Rio Tinto CEO resigned after illuminating Australian indigenous site

Rio Tinto building in Brisbane.

Rio Tinto building in Brisbane.
Photo: William West / AFP (Getty Images)

Three mining company officials explode 46,000-year-old I amIndigenous Australian heritage site to expand an iron ore mine – and later insisted that it Did nothing wrongLeaving the company.

Rio Tinto destroyed the Juken 1 and Juken 2 rock shelters in the Palabara region of Western Australia In may 2020, Destroying a site of major cultural importance for Putu Kunti Kurama and Pinikura Peepal (PKKP). Technically, the firm did so in full compliance with the law, as it obtained consent from a minister for years under Section 18 of Australia. Tribal heritage act. In 2014 Rio Tinto financed a final archaeological expedition to extract objects of importance from rock shelters, changing the findings The Sydney Morning Herald reported “Importance surpassed all expectations” such as grinding and beating stones, 28,000-year-Old bone tools, and parts of 4,000-year-The old belt is made of human hair.

Archaeologists in the expedition recommend that the sites Juken 1 and Juken 2 are subject to further exploration. Instead, Rio Tinto began with the explosion, claiming at the last minute that the charges could not be safely dropped. The company then Issued a statement Claiming to have worked “creatively with the people of PKKP on the category of heritage matters” and “protecting places of cultural importance for the group”. It apologized in June, but iron ore business chief Chris Salisbury Explained later The company did not really regret flying this site, just “upset because of the incident”.

Now in Rio Tinto, According to cnn, CEO Jean-Sebastian Jacques, Salisbury and Corporate Relations Group executive Simon Nivens. Jax will remain until his successor is selected or at the end of March. Salisbury is moving immediately, and both he and Nivens will leave the company altogether at the end of the year. Although officers will collectively be penalized for approximately $ 5 million in bonuses, they will collect an exit payment, including long-term bonuses.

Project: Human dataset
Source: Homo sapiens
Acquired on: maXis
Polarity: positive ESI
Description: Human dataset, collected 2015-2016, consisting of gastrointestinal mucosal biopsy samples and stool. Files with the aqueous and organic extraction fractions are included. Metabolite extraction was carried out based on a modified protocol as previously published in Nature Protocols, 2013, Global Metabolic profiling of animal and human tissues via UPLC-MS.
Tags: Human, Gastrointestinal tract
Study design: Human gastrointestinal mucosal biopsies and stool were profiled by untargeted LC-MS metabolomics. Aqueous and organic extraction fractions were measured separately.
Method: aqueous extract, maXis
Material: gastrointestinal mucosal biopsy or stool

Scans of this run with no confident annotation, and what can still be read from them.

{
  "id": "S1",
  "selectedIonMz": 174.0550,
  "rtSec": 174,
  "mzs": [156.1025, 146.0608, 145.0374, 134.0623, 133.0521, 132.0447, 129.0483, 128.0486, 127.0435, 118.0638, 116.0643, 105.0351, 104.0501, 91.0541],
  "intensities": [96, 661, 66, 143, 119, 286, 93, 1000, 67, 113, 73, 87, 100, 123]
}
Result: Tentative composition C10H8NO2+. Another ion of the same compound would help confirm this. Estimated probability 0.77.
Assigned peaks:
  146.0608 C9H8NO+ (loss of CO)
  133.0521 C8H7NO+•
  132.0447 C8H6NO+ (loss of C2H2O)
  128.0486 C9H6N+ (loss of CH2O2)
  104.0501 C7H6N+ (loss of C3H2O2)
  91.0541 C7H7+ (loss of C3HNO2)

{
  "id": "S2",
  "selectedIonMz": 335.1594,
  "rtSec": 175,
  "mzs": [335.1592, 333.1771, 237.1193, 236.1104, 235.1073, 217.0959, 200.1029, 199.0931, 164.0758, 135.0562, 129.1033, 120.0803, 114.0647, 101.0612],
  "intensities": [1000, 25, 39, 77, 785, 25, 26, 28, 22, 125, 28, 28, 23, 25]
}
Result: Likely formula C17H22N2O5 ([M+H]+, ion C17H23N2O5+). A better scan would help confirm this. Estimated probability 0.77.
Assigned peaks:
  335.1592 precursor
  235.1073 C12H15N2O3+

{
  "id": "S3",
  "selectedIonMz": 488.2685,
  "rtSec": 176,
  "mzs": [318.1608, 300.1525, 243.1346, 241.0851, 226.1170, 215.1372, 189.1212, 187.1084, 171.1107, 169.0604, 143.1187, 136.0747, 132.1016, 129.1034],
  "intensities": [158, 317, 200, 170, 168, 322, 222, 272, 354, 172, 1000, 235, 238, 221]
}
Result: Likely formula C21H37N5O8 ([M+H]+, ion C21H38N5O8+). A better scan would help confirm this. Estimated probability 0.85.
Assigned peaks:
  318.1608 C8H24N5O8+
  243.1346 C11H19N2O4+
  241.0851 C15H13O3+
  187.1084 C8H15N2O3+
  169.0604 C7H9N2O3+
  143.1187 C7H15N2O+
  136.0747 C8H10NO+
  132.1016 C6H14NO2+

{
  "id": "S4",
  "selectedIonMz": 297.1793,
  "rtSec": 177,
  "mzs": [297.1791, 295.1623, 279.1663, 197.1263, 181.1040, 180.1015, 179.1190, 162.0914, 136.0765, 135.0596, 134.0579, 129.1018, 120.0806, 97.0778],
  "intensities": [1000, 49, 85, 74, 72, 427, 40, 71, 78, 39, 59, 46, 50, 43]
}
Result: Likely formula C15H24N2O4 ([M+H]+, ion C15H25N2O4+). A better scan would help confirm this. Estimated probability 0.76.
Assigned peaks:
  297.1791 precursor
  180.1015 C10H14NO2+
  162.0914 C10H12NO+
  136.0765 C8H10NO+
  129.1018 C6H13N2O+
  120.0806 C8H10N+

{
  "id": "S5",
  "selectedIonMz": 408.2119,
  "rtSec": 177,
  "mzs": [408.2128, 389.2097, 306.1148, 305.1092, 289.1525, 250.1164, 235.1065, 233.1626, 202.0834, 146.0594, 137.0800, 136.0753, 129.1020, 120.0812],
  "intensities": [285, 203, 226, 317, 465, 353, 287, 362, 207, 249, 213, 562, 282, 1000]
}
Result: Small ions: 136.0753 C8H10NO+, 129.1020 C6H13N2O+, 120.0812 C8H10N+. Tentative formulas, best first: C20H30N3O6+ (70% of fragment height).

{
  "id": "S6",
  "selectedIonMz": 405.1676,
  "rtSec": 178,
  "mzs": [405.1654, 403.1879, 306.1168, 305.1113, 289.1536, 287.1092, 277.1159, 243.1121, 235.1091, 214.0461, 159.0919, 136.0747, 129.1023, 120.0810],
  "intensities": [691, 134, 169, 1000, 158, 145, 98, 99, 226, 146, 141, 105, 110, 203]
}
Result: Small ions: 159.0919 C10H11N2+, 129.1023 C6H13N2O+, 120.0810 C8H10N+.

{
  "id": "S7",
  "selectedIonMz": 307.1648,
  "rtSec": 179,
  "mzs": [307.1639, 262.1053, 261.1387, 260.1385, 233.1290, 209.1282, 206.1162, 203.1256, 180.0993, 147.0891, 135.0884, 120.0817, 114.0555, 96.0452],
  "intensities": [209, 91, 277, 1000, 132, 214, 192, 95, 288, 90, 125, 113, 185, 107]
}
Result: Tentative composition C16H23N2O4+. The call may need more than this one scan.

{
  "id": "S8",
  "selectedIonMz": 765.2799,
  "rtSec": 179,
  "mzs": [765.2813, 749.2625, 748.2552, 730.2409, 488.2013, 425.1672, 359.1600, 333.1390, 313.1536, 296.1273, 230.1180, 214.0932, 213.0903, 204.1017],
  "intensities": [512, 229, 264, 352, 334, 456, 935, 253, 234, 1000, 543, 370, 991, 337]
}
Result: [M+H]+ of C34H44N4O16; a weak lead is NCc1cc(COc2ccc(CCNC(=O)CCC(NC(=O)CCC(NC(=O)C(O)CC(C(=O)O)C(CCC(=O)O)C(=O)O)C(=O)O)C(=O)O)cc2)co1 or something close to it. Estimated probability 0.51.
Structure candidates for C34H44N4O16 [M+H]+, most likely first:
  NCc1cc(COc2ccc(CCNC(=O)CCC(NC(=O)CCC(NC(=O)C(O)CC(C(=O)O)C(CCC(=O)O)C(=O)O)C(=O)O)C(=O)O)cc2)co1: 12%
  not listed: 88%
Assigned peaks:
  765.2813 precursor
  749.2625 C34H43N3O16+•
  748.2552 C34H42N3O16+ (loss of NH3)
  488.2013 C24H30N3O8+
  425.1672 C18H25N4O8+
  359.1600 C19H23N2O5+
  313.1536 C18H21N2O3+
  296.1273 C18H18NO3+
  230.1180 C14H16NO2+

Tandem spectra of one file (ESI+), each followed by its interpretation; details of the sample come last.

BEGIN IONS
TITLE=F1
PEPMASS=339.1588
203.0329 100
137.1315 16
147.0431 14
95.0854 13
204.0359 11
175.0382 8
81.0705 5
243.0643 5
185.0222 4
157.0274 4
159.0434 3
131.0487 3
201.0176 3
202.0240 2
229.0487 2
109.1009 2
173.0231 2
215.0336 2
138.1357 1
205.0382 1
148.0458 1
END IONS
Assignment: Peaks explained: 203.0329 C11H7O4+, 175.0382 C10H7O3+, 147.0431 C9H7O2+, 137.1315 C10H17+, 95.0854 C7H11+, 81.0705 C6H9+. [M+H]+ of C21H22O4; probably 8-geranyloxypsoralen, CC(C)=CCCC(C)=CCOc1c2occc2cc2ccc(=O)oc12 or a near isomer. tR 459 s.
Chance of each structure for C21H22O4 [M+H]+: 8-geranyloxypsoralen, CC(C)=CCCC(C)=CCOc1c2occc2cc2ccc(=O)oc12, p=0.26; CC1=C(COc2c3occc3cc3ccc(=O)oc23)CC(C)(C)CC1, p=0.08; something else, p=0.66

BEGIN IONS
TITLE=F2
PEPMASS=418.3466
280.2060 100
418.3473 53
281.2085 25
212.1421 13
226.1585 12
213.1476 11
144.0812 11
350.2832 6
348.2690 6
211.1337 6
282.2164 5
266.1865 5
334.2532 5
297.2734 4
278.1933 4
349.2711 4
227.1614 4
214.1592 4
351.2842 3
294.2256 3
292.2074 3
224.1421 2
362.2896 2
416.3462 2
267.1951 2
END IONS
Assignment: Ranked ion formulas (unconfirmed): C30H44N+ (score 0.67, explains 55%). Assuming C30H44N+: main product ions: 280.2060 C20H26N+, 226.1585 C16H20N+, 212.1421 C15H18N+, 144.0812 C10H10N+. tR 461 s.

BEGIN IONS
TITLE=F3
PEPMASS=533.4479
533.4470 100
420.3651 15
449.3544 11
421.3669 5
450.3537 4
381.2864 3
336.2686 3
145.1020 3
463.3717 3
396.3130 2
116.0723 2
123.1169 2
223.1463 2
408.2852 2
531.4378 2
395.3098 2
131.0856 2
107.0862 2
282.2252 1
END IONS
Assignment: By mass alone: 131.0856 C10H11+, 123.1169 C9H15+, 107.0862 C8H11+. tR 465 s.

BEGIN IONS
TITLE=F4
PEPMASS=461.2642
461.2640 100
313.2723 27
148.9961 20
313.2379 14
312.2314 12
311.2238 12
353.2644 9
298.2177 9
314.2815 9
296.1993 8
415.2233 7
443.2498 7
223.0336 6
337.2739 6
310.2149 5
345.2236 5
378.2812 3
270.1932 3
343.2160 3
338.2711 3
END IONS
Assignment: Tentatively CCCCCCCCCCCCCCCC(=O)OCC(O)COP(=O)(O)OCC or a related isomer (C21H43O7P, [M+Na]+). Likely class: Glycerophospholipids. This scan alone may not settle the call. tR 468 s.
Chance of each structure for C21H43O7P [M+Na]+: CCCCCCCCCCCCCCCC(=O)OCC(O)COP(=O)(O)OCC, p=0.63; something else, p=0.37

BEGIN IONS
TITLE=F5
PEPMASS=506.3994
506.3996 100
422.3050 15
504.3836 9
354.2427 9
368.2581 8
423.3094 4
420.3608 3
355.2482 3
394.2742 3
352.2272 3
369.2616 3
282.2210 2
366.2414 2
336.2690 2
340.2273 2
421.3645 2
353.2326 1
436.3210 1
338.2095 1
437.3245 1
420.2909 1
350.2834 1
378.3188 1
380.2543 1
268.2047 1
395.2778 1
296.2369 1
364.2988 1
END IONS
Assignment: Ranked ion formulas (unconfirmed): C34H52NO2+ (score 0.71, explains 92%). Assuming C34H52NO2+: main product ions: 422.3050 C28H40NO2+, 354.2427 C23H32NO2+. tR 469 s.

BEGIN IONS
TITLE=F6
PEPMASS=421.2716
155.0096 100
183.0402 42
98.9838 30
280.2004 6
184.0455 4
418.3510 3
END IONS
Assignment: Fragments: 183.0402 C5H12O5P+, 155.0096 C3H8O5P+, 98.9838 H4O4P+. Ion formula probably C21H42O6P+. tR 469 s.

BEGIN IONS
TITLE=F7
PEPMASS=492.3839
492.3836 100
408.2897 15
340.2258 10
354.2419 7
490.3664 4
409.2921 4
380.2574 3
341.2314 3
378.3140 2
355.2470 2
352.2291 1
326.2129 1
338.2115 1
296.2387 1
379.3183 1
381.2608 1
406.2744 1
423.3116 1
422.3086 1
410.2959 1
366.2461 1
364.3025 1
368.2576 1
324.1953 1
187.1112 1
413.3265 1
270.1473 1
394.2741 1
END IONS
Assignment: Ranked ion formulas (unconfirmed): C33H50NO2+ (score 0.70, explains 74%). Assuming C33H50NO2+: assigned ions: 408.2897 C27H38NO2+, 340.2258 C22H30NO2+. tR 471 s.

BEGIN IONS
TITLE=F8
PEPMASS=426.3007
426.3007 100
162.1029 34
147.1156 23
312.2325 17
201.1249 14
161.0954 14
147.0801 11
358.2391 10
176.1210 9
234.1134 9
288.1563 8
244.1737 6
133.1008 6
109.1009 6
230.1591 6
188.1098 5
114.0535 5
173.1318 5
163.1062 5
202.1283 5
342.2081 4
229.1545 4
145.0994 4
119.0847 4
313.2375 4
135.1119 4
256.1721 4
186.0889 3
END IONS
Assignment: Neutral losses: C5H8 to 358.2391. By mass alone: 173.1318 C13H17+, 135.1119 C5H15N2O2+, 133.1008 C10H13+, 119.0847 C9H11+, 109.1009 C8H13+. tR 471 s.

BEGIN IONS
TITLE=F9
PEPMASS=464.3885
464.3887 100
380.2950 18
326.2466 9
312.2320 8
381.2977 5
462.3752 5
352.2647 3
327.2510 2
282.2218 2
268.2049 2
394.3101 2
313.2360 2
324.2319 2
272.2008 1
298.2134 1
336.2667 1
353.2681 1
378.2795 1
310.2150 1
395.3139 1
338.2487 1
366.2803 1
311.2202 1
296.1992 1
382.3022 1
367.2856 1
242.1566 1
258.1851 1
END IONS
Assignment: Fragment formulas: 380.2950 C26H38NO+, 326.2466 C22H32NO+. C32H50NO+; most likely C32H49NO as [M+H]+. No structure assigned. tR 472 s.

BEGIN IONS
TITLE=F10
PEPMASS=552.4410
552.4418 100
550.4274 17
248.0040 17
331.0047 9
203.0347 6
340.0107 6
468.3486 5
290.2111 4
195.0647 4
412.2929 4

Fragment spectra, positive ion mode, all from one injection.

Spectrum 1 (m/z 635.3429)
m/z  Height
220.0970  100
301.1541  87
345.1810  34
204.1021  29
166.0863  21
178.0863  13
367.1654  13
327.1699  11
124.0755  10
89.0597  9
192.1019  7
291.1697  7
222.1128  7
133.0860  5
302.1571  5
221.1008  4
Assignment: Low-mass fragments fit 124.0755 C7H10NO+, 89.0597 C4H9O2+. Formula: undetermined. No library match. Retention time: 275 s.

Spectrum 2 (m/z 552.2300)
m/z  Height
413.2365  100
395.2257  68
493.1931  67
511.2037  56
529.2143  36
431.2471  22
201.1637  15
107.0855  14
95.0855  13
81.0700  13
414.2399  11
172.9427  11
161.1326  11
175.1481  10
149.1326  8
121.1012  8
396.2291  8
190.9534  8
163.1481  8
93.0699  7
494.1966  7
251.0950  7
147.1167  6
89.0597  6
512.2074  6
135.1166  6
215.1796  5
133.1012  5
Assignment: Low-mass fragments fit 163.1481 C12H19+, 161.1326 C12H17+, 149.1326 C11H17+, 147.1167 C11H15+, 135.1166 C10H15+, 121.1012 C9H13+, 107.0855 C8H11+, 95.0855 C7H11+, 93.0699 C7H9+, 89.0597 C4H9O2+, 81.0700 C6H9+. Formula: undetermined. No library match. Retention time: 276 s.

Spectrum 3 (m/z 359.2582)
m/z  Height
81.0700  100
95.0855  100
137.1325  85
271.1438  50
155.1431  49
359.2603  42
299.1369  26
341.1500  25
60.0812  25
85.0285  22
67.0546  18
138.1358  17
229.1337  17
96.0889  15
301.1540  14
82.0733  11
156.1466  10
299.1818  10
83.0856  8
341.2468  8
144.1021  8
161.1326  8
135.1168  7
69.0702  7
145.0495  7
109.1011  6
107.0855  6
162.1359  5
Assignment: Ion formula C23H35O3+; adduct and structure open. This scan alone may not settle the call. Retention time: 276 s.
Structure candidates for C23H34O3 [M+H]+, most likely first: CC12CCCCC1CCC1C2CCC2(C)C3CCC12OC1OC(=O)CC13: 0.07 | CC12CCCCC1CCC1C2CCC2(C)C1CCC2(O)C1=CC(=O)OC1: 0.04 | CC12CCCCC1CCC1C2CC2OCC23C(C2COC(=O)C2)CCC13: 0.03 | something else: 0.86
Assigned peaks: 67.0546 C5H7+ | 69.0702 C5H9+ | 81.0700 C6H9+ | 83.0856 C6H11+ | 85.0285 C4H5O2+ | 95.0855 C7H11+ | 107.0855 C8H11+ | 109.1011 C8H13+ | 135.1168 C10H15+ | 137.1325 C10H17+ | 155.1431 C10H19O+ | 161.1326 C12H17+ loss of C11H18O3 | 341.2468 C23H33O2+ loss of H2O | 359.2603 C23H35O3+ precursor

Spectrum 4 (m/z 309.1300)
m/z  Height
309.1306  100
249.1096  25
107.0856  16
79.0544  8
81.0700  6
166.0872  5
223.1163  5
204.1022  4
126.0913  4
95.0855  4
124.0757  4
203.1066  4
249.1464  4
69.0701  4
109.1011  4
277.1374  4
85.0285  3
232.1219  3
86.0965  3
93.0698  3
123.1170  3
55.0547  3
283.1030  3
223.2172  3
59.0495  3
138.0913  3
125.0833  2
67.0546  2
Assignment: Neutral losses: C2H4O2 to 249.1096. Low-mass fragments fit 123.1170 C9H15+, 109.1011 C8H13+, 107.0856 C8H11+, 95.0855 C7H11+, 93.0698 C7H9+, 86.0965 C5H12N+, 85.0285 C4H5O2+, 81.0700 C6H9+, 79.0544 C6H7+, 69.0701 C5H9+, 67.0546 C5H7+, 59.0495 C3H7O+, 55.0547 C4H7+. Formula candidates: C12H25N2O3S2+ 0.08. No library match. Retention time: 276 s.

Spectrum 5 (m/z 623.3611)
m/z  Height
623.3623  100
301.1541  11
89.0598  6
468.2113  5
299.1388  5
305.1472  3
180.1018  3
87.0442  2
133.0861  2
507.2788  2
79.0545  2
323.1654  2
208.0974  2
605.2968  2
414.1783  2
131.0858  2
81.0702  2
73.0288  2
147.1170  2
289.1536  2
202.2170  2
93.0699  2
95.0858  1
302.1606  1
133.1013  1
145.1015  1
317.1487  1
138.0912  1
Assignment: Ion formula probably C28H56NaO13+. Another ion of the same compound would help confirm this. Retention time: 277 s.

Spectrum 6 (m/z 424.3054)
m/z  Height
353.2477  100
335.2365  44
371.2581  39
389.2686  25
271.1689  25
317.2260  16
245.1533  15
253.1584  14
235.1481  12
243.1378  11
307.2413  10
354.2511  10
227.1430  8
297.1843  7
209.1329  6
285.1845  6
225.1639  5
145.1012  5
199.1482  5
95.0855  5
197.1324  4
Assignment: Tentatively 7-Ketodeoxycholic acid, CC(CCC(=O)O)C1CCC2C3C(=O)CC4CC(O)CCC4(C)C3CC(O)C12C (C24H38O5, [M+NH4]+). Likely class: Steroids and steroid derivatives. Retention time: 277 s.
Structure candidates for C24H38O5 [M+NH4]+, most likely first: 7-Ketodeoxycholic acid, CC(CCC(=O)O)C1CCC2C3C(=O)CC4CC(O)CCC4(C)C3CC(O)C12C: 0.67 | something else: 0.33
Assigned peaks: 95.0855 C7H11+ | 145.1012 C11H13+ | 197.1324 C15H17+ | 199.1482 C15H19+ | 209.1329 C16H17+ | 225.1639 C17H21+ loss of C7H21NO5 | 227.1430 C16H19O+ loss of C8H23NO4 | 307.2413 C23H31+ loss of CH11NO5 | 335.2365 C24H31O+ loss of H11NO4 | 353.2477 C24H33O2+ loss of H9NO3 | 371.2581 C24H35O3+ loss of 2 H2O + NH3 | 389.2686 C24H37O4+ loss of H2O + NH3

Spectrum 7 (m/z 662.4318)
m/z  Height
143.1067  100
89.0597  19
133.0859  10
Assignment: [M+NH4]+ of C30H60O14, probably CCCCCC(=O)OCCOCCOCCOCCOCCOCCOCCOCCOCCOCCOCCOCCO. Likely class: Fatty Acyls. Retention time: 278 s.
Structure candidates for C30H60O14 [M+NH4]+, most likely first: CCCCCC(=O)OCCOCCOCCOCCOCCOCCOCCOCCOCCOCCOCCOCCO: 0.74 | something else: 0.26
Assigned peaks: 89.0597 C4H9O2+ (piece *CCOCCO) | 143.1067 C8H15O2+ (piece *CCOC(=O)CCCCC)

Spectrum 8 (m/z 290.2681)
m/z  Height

Rio Tinto President Simon Thompson told CNN in a statement, “wThis was wrong with Jucan. We are determined to ensure that the destruction of a heritage site with such extraordinary archaeological and cultural significance will never occur again in the Rio Tint operation. “

Jamie Lowe, CEO of the National Native Title Council, representing I.Ndigenous groups in Australia tweeted that while the NTTC welcomes the “expulsion of officials”, “this is not the end.”

“We will never allow this type of catastrophe to happen again.” PKKP tribal corporation told new York Times in a statement.

Hesta, a superannuation fund holding a stake in Rio Tinto, first called for a public inquiry and expelled the authoritiesquate.

“Mining companies that fail to negotiate fairly and in good faith with traditional owners expose the company to reputational and legal risks,” said the fund. according to this Guardian. “These risks increase over the long term when these agreements occur. Without an independent review, we cannot adequately assess these risks and understand how they may affect value. We have lost confidence that the company can do this on its own. “

Alan Fales, an economist and lawyer consulted by Husta, told the Guardian, “TThere are potentially irresponsible conduct issues at both legal and ethical levels. They need to be investigated independently. “

According to the review conducted by the paper, mining companies have obtained ministerial permission to destroy more than 100 ancient indigenous sites in Western Australia alone. It is far from Rio Tinto’s first rodeo Human rights violations. THe has also accused the company of “grossly unethical conduct”. Norwegian Pension Fund. Indigenous Australian lawyer and land rights activist Noel Pearson told the Times that the resignation was a major step and it “In Like in the past, indigenous people would have no one to trust in such a case of barbarism. “But the Queensland University sociologist Kristen Lyon said on paper that nothing had changed about the structural laws that benefit corporations.”The departure of indigenous people, nor of officials, “addresses deep inequality among those who have authority over decision-making.”